What is Cosmos?
The first thing you should know about Cosmos, is that they are the self-proclaimed ‘internet of Blockchains’. The goal of Cosmos is to unite networks through open-source tools and applications and streamline transactions between them. Interoperability is the key focus of the blockchain and it’s what sets it apart from the rest. The Cosmos network was created in 2014 by developers Jae Kwon and Ethan Buchman, helped by the Interchain Foundation (ICF). Kwon and Buchman created a consensus algorithm called Tendermint – this is the power behind Cosmos, and then later authored the Cosmos white paper.
The Interchain Foundation held a two-week initial coin offering (ICO) of the native token ATOM in 2017, at the time raising over $17 million. Tendermint Inc. raised $9 million to continue development of the project through a Series A funding round in 2019. There are currently more than 262 apps and services in the Cosmos network, including Binance Smart Chain, Terra, Crypto.org, and Cosmos Hub, with over $130 billion of digital assets under management (AUM).
How Does Cosmos Work?
Rather than the prioritisation of its own network, the goal of Cosmos is to create an ecosystem of networks that share data and tokens, with no central party or authority facilitating the activity i.e. fully decentralised. Each new independent blockchain created within Cosmos (called a “zone”) is then tethered to the Cosmos Blockchain, which maintains a record of the state of each zone and vice versa. The Cosmos development team have built a software development kit (SDK), allowing developers to build blockchains using the Tendermint BFT (Byzantine Fault Tolerance) engine and consensus algorithm – offering the common functionality contained among most blockchains (staking, governance, tokens). Developers can then build any additional features they want to have.
When a new blockchain (zone) is created within the Cosmos network, it can carry out its essential functions on its own. This includes the authentication of accounts and transactions, creation/distribution of new tokens and executing changes to the zone. These zones are connected within the Cosmos network via something called: The Inter-Blockchain Communication protocol (IBC). This protocol enables information to travel freely and securely between each connected zone. Once a zone is connected within the Cosmos network, it becomes interoperable with every other zone connected to the network. This gives the opportunity for blockchains with vastly different applications, validators, and consensus mechanisms to exchange data.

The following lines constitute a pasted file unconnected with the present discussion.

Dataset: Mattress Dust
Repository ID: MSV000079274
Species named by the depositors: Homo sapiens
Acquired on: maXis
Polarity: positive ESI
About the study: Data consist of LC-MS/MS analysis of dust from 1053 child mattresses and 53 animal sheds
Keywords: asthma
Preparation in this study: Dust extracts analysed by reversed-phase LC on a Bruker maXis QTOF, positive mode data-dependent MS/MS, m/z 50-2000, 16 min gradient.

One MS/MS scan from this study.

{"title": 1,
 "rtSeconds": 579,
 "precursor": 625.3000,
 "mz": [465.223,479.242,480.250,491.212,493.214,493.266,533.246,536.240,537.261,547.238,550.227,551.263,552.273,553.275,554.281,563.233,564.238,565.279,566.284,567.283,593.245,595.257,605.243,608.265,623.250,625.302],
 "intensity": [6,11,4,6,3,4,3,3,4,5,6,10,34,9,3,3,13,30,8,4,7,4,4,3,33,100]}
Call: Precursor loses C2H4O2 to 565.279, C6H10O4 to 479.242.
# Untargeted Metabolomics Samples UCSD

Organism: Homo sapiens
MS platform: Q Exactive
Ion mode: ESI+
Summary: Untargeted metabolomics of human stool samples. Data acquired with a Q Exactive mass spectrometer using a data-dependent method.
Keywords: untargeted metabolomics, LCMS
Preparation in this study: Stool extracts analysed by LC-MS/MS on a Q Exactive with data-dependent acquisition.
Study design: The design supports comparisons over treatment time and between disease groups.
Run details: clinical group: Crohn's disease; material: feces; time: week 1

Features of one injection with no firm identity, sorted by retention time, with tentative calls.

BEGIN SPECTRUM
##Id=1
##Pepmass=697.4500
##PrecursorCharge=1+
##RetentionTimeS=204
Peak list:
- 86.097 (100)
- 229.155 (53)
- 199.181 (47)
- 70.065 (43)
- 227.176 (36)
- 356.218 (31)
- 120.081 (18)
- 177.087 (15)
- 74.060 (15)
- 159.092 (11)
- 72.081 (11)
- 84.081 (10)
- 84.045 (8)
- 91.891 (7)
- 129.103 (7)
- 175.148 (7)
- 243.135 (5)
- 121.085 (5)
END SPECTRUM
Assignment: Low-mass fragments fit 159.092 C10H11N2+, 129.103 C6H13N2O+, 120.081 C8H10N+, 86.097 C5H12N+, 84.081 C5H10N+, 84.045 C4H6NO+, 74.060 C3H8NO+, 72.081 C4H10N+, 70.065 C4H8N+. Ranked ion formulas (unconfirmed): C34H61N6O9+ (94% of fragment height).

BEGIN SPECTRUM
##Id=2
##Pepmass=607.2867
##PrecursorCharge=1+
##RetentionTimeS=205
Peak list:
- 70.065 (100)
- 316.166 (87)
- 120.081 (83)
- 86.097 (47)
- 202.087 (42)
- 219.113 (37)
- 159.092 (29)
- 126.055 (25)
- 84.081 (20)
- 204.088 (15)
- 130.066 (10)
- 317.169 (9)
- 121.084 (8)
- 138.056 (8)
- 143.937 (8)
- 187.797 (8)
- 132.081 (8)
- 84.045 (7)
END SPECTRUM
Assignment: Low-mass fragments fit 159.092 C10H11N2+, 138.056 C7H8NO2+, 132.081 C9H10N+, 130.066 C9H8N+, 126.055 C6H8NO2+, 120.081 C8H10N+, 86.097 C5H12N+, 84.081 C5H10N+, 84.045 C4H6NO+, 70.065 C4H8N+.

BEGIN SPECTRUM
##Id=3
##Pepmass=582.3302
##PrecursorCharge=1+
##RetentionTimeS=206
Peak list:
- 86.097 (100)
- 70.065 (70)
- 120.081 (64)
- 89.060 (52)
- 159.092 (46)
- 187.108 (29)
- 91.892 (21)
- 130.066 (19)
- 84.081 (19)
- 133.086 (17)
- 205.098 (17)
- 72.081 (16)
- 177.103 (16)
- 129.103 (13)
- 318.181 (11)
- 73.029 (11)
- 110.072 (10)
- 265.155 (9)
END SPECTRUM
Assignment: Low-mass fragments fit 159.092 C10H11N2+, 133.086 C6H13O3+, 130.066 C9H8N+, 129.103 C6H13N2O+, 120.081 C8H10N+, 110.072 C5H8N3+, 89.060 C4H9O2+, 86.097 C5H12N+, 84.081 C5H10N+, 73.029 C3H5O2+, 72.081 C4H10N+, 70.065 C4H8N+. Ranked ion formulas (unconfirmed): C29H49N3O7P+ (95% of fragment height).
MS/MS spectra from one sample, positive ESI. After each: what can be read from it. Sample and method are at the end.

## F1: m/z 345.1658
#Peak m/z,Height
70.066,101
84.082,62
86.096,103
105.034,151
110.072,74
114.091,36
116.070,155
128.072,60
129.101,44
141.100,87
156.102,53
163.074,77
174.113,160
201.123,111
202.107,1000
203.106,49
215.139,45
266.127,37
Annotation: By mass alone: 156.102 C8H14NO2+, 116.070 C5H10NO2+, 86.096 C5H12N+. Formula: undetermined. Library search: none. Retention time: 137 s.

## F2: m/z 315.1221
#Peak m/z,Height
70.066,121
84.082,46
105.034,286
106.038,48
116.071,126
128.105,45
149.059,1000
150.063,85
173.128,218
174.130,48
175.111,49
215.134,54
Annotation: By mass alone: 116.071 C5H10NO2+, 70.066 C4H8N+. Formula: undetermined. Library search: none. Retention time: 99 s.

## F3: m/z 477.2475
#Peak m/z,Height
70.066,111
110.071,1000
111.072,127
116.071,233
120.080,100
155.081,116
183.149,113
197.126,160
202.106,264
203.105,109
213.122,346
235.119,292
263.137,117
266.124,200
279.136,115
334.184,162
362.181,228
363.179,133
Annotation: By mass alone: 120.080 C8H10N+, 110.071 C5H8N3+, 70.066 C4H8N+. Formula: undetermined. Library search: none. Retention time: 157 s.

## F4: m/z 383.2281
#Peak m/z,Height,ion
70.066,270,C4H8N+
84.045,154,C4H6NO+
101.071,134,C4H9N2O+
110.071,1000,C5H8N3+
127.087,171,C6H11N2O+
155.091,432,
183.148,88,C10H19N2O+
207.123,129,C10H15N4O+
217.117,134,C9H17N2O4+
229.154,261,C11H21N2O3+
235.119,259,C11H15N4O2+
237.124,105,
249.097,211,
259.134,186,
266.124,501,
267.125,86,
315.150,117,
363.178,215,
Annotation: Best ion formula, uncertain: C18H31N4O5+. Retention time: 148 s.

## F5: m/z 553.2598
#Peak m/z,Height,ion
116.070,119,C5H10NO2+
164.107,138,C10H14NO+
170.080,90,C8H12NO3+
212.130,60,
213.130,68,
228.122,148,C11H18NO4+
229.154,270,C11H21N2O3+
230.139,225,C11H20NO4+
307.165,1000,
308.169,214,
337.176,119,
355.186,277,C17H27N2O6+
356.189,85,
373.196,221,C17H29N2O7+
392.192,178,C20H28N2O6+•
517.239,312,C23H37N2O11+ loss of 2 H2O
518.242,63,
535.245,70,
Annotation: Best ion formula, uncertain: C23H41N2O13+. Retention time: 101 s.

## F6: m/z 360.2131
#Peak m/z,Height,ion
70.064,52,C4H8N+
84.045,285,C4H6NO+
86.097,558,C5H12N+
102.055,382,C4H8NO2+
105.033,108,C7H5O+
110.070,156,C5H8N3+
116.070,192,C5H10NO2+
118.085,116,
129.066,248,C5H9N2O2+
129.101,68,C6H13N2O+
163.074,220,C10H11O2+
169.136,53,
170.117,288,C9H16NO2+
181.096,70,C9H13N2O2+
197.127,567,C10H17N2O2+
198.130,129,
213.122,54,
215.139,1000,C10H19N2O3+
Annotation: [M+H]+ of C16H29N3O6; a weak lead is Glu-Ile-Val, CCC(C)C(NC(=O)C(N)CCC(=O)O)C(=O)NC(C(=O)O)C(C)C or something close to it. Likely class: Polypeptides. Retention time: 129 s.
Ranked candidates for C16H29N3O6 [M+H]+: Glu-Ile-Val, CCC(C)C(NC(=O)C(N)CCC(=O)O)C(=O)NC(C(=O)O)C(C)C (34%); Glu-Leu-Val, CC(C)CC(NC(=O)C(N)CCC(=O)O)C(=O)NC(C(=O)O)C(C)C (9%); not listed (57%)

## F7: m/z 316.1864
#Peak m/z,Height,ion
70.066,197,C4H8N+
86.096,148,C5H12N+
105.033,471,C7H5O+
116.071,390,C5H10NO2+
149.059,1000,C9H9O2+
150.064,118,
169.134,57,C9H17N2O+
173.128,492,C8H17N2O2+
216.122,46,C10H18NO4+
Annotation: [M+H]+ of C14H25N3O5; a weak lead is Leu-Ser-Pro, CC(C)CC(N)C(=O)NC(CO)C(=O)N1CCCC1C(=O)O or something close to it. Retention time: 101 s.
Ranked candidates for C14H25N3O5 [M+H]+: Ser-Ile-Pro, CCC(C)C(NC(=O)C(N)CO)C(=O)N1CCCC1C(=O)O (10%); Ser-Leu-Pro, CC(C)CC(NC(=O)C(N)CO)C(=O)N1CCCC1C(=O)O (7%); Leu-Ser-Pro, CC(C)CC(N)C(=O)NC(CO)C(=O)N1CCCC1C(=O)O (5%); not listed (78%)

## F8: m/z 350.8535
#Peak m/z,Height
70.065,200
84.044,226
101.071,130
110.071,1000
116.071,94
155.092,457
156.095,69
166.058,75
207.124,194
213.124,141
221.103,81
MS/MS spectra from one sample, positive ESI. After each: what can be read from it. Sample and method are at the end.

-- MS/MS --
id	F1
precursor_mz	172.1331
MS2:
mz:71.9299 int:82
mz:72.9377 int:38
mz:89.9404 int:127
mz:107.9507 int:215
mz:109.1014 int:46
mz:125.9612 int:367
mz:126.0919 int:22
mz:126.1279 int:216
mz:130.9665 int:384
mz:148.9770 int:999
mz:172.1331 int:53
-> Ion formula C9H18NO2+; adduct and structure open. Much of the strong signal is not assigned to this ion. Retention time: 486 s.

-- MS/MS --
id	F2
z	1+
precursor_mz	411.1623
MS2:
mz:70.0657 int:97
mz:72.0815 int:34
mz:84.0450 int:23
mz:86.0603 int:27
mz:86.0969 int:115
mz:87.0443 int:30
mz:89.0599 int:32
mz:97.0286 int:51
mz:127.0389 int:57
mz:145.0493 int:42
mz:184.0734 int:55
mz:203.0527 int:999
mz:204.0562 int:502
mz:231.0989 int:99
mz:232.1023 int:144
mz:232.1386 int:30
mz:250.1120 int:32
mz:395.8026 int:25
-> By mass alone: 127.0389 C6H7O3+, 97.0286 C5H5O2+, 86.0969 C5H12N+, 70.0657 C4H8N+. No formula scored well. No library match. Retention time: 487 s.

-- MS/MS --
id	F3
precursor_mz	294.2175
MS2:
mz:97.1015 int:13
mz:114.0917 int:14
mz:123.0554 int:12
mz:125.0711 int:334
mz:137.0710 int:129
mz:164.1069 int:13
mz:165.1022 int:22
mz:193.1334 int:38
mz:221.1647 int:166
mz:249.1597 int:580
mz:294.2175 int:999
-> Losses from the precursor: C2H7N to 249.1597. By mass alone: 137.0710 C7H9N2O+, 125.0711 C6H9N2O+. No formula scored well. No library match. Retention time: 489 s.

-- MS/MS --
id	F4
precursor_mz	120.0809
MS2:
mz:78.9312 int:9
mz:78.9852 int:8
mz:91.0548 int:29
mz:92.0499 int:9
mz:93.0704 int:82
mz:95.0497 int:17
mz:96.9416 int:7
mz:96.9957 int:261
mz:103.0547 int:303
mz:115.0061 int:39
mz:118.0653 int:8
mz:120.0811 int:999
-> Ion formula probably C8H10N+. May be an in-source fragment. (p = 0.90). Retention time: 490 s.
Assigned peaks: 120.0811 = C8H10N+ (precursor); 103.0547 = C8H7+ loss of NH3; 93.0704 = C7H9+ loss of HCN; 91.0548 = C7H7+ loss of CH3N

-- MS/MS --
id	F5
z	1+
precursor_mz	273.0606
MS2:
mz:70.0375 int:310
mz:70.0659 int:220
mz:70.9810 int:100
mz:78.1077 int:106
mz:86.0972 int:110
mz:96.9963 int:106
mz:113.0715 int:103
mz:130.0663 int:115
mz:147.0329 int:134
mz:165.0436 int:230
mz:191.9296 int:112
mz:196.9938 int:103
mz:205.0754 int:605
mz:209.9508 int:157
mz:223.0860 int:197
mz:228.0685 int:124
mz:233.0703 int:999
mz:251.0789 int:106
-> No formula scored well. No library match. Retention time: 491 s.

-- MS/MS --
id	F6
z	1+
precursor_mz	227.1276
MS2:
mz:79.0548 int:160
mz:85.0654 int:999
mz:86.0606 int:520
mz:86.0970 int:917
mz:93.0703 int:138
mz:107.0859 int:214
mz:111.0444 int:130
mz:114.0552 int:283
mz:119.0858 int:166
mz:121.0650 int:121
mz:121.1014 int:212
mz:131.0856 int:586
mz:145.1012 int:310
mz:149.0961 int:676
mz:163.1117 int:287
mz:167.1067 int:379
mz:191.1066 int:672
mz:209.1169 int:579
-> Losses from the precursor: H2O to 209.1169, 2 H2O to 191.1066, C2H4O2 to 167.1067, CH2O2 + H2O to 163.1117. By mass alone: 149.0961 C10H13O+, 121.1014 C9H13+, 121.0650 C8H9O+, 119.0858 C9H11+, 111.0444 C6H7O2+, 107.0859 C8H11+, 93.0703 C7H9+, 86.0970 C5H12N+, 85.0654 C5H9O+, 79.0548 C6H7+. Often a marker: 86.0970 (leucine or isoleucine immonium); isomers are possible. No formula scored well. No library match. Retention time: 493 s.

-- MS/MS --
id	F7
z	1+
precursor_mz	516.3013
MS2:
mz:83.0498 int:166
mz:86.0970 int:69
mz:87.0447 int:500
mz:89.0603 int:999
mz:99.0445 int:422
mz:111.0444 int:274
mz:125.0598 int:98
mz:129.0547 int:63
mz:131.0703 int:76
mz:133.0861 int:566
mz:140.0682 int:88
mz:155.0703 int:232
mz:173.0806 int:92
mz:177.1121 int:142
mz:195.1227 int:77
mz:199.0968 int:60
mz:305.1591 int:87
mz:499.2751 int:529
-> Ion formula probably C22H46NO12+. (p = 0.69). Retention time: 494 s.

The Cosmos Token – $ATOM
Cosmos, itself, is a proof-of-stake (PoS) blockchain, which is powered and secured by the native ATOM token. The ATOM token plays a key role in maintaining the interoperability within the wider Cosmos network, and can be used for either sending/receiving, spending, or staking. By staking ATOM, users gain the ability to vote on things such as network upgrades, and voting power is proportional to the number ATOM that is staked. Cosmos rewards validators with ATOM based on how many tokens they are staking, and those delegating receive a small percentage of that reward. One thing to consider is that there is no limit on the supply of ATOM tokens. Cosmos adjusts the number of tokens created based on the number of ATOM being staked. As of 2020, this results in an annual inflation rate of anywhere between 7% and 20%.
What’s Next for Cosmos?
Over the past year Cosmos have been working on delivering improvements to their Gravity DEX and Gravity Bridge, building a scalable automated money maker (AMM) model for token swaps and facilitating the transfer of ETH and ERC-20 tokens across the bridge. Given that NFT’s burst onto the scene in 2021, for 2022 Cosmos will be adding an NFT module to their SDK to give developers and projects the ability to manage NFTs going forward. V2 of Liquid Staking is following fast, and the P2P team behind Lido have drafted a proposal that will make this a significant part of the Cosmos ecosystem.